The Columbia River Crossing project melted down in 2013 when the Washington Senate failed to provide $450 million in construction dollars.
A second effort to replace the Interstate 5 Bridge will try to avoid the same outcome by crafting a finance plan that would allow different components to be built in phases.
Travis Brouwer, the Oregon Department of Transportation’s assistant director for revenue, finance and compliance, told a bistate meeting of Washington and Oregon legislators Friday in Vancouver that the Columbia River Crossing suffered from what he called “a single point of failure.”
It didn’t matter that the federal government gave the project a green light for construction, the Federal Transit Administration was ready to kick in $850 million to extend light rail to Clark College, or the Oregon Legislature had approved $450 million for construction. When the Washington Senate balked at matching Oregon’s contribution, a single setback caused the project to unravel, after years of work and nearly $200 million spent.
Legislators from both states listened to Brouwer’s brief comment about financial resiliency and project phasing. The was no discussion, aside from Sen. Ann Rivers, R-La Center, suggesting a future meeting of the 16-member committee be devoted to the topic.
Developing a sturdier finance plan is one of the many tasks facing the transportation departments from the two states.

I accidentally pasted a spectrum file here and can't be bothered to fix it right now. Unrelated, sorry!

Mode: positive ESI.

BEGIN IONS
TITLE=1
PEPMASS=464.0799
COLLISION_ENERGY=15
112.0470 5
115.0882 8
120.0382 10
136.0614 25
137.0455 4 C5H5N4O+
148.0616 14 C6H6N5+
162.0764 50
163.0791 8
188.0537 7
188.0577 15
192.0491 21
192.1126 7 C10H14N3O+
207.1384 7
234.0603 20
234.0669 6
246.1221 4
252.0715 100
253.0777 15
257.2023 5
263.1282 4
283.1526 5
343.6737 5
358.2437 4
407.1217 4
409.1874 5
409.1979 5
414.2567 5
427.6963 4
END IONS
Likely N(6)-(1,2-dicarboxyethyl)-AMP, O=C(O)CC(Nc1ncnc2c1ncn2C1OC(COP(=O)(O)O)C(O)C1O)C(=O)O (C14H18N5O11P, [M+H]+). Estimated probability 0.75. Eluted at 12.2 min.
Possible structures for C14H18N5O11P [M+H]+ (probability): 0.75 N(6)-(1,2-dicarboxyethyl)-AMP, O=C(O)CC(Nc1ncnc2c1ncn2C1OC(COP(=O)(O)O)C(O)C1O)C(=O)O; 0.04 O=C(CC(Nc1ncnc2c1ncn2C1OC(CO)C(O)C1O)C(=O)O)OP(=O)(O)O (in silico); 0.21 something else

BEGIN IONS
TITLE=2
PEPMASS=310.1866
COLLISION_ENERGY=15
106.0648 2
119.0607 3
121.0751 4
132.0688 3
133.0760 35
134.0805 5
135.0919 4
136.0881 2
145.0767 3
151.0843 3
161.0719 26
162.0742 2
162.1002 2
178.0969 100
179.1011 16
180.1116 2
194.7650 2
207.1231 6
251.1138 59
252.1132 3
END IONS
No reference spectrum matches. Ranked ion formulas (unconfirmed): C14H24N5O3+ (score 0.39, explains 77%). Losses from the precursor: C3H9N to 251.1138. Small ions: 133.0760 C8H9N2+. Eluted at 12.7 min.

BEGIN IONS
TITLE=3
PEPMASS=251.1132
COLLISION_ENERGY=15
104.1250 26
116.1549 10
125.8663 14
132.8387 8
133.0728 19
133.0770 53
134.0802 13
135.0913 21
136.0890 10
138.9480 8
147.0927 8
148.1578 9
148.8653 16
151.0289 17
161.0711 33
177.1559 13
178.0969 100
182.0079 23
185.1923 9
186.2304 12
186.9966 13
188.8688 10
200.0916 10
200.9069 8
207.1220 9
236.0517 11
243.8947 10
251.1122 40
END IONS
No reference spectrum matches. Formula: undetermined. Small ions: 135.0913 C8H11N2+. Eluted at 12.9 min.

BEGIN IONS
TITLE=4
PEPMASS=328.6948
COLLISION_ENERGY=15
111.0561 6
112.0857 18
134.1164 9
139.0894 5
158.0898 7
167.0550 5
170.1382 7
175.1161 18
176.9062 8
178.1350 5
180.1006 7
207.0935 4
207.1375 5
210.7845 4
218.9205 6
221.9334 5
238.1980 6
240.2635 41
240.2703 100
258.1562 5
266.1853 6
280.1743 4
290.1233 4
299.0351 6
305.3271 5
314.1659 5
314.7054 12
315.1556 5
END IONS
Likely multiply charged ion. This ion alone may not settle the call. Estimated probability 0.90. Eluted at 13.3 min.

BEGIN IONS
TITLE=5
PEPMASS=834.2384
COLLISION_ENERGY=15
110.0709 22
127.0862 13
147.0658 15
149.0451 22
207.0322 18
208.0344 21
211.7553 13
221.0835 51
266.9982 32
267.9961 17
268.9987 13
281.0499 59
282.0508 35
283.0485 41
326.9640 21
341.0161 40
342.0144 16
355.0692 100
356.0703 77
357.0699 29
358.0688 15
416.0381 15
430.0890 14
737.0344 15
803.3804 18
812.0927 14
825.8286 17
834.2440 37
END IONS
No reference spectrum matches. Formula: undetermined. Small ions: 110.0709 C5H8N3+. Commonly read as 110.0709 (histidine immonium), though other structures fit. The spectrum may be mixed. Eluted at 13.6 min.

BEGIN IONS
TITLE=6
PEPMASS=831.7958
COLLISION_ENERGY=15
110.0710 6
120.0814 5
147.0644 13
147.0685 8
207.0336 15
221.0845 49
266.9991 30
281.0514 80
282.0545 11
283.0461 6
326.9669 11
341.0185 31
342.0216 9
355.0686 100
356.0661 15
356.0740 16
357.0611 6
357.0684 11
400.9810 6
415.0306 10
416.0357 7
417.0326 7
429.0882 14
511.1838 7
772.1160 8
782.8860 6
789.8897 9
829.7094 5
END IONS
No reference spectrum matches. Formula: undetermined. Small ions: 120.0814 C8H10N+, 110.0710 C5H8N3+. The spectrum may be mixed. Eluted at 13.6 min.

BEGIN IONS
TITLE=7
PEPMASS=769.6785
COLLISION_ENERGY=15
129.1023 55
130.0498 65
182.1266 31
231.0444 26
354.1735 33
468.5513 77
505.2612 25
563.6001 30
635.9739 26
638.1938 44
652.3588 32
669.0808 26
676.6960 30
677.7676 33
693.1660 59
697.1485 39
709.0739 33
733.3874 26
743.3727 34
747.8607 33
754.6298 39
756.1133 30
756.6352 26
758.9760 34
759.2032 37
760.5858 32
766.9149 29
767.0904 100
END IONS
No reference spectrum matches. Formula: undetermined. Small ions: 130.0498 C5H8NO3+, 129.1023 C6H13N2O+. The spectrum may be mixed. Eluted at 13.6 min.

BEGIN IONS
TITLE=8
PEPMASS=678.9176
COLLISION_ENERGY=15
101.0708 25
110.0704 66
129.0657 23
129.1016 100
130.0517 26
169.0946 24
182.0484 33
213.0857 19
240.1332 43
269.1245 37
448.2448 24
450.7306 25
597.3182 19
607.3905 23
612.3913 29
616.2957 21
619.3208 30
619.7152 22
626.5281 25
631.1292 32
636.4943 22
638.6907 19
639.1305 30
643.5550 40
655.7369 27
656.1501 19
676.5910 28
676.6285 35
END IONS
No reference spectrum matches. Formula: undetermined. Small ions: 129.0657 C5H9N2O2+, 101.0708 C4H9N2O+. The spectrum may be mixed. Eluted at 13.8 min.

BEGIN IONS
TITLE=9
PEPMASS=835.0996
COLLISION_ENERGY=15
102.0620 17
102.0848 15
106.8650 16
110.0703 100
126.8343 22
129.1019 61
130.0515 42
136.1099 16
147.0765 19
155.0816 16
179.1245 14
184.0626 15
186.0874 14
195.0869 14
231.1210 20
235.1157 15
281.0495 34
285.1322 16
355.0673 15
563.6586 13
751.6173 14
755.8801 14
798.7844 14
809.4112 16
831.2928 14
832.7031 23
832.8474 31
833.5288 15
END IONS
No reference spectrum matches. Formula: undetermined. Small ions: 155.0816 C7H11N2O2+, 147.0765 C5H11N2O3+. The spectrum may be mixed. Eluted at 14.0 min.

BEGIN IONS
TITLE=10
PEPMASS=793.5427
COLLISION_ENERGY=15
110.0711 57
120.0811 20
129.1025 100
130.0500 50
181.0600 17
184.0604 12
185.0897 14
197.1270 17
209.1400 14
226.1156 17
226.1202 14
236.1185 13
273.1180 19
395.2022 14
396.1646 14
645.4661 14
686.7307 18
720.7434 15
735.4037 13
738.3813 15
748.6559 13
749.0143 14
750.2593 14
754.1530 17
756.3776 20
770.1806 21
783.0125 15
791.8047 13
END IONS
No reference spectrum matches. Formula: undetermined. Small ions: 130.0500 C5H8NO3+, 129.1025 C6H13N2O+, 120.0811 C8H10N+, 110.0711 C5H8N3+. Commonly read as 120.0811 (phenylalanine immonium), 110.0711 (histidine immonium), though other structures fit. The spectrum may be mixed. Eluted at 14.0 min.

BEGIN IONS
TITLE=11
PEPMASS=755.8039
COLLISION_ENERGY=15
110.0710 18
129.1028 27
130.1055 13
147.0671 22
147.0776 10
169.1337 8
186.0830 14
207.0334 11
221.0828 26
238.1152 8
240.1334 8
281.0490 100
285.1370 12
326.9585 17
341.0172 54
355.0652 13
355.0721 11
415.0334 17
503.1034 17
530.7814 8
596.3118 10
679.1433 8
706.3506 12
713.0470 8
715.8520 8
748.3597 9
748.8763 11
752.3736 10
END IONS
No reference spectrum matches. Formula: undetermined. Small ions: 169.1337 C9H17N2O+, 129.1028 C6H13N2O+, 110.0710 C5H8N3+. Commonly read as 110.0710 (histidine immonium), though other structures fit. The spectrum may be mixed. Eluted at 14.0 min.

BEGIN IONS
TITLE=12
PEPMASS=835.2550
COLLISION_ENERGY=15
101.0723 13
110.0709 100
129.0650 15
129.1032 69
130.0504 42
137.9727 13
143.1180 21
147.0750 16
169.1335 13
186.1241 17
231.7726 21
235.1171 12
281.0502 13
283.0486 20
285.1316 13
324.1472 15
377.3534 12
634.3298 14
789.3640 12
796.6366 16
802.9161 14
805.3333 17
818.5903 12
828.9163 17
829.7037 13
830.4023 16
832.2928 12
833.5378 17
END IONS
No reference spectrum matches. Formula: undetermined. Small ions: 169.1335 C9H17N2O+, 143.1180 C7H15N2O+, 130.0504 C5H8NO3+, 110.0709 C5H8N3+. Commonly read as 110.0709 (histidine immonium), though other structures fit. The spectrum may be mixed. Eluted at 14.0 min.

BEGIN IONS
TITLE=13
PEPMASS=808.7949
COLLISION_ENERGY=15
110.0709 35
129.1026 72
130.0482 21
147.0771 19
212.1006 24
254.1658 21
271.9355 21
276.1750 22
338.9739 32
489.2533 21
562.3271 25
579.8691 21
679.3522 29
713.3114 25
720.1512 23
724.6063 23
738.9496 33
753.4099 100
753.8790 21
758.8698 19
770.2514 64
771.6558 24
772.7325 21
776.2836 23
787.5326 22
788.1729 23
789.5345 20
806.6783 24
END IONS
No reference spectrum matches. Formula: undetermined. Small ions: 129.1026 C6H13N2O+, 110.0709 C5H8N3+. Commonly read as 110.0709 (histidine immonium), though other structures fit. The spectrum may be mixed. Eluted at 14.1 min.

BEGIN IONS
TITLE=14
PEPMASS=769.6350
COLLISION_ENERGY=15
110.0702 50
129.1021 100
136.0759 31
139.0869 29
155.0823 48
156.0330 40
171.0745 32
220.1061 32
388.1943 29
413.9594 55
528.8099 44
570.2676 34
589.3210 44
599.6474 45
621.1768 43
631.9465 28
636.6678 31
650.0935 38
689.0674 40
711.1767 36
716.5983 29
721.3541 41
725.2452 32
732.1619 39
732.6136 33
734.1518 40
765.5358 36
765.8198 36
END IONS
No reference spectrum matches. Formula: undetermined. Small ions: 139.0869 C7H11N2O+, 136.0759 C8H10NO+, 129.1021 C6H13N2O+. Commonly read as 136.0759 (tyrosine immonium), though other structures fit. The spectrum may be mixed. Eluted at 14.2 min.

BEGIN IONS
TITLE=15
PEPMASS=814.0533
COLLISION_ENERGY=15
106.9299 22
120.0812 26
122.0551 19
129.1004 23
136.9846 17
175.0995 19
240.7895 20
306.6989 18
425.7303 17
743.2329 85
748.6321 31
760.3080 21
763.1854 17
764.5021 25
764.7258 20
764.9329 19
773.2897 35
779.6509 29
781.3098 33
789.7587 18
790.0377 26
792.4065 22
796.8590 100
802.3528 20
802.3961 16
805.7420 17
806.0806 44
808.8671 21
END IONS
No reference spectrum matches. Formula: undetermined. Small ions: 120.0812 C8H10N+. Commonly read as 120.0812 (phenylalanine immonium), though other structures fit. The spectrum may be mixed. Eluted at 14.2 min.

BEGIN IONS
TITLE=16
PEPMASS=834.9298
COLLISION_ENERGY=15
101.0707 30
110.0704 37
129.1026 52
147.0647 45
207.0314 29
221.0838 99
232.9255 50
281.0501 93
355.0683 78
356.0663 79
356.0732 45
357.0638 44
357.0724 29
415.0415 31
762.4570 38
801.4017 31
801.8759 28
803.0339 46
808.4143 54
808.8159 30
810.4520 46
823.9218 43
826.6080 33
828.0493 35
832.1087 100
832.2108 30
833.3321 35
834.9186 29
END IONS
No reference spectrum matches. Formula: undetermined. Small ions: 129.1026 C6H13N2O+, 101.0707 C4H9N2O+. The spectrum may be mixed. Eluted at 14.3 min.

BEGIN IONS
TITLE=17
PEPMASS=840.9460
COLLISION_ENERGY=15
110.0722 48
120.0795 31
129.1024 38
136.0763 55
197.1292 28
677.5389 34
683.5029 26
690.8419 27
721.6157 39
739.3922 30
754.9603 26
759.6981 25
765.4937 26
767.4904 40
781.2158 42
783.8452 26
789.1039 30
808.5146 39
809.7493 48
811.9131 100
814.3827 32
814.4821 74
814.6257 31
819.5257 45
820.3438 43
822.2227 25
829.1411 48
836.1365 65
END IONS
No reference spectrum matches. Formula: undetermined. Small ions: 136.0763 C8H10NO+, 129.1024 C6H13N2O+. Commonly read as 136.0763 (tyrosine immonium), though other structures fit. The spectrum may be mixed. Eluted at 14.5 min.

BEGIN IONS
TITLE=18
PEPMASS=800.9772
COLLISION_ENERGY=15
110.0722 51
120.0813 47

Washington Gov. Jay Inslee and Oregon Gov. Kate Brown signed an agreement last month in Vancouver committing their states to work together to develop a finance plan and complete other assignments.
Earlier this year, the Washington Legislature passed a transportation budget that provided $17.5 million for a project office and $17.5 million for planning and pre-design of a new bridge.
The legislation directs the Washington State Department of Transportation to develop a finance plan by Dec. 1, 2020.
The transportation bill also requires the I-5 Bridge project office to “study different governance structures for a bridge authority” that would jointly administer Columbia River bridges between the two states.
According to information presented Friday, the study will:
• Examine national examples of multistate transportation authorities, including their responsibilities and how they are structured.
• Review how Washington and Oregon currently manage bridge responsibilities.
• Identify key considerations for determining if these responsibilities would be best served through a bistate agreement, authority, interstate compact or other arrangement.
Rep. Sharon Wylie, D-Vancouver, said the requirement was put into the bill because “we are in a different era than the era of past megaprojects.”
“We have bridges all up and down the Columbia River in various states of repair and with different ownerships,” she said.
Rivers said she supports taking a look at a new management structure.
“If we had done this 50 years ago, we might have more crossings between our fair states,” she said.